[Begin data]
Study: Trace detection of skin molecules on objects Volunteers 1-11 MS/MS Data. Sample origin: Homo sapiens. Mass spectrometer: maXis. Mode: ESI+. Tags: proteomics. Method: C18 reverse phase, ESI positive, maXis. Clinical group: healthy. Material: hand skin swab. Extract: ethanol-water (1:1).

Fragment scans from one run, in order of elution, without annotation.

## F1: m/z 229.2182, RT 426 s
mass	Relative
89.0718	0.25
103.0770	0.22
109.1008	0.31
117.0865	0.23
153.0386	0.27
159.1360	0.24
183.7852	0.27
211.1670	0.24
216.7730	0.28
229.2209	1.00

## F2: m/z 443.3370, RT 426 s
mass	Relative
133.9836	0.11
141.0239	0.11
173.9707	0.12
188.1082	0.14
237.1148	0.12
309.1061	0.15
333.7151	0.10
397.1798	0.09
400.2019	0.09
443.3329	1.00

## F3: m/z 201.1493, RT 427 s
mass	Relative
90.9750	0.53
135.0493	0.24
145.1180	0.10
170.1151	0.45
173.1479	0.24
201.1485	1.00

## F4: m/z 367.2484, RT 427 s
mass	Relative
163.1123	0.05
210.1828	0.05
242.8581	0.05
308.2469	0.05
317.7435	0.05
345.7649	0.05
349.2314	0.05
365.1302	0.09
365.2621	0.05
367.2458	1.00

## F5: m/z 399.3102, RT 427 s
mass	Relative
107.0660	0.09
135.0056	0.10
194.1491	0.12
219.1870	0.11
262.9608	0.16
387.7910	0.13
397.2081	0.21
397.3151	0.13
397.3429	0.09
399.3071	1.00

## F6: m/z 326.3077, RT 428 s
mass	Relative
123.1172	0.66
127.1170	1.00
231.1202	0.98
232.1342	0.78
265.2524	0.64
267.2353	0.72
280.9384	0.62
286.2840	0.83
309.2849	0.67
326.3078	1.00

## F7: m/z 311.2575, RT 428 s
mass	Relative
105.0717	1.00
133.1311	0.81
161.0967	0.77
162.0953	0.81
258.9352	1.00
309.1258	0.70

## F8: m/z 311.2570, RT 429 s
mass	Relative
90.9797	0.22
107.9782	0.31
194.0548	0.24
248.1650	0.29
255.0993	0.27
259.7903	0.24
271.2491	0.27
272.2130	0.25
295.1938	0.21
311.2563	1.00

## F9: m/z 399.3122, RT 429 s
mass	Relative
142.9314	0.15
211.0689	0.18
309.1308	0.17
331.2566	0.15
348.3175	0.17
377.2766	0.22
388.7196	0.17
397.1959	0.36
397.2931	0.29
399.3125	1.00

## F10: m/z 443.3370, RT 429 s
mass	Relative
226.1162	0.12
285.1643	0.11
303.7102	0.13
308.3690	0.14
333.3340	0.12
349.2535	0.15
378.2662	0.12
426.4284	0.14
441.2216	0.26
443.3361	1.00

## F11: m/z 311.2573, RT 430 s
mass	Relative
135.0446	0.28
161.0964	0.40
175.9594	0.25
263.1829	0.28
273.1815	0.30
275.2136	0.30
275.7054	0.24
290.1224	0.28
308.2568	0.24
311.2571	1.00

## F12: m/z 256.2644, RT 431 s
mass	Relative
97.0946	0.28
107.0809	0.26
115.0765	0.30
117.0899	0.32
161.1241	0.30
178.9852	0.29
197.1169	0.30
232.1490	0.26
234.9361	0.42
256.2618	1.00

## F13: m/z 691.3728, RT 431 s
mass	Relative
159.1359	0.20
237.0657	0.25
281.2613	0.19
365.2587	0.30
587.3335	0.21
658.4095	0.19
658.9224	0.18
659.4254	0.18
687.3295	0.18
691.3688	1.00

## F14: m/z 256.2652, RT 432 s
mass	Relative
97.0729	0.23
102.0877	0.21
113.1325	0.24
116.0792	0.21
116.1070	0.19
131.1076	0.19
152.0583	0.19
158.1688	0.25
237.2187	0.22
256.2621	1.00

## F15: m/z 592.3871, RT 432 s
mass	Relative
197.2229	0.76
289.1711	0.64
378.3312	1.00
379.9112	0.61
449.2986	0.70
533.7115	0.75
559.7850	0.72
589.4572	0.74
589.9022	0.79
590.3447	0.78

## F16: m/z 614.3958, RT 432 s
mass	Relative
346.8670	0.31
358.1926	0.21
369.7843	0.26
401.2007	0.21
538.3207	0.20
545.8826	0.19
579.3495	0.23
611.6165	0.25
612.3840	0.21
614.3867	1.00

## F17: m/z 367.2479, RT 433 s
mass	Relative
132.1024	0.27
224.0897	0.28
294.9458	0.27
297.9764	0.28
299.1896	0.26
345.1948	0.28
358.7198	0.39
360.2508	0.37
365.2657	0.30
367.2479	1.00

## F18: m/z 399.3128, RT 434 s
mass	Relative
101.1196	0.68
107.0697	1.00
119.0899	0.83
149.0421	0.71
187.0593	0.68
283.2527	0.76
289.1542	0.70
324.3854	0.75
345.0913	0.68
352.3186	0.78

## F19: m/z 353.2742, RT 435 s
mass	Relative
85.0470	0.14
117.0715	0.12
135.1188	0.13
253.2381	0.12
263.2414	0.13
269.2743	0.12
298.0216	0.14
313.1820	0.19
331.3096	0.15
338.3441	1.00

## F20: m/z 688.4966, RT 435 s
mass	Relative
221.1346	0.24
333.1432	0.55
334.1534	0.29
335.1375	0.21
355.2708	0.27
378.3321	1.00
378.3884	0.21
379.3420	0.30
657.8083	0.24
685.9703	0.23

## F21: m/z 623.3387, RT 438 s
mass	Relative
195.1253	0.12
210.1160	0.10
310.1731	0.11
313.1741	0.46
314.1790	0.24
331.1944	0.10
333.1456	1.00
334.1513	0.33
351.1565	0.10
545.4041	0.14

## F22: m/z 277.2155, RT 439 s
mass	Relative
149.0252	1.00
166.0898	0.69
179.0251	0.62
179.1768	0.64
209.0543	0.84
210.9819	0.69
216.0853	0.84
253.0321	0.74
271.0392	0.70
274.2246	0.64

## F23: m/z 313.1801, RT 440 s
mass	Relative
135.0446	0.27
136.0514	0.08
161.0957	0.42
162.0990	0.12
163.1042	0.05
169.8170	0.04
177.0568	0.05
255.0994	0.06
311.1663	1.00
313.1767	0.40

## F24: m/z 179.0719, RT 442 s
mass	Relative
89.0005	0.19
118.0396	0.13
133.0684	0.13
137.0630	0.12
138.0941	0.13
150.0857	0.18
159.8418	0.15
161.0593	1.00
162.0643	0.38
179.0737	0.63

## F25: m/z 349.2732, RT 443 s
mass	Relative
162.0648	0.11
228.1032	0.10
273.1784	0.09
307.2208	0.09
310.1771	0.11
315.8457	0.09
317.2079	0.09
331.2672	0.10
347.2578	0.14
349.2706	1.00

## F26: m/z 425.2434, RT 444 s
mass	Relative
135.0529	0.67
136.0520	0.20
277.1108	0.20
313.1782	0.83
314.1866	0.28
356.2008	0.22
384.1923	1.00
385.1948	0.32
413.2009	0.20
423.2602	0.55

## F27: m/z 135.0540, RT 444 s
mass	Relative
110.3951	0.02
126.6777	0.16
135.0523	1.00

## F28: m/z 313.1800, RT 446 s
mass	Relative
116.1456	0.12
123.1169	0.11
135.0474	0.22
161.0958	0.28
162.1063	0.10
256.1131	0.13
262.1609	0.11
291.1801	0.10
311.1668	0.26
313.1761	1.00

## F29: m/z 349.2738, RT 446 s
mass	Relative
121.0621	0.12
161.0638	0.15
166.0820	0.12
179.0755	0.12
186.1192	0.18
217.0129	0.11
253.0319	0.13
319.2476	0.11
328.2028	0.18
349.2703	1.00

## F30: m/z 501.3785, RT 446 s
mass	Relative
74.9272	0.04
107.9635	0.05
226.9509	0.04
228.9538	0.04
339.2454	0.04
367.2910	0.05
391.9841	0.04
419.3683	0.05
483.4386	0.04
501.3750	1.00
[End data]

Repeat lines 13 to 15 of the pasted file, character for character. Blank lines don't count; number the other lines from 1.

216.7730	0.28
229.2209	1.00

## F2: m/z 443.3370, RT 426 s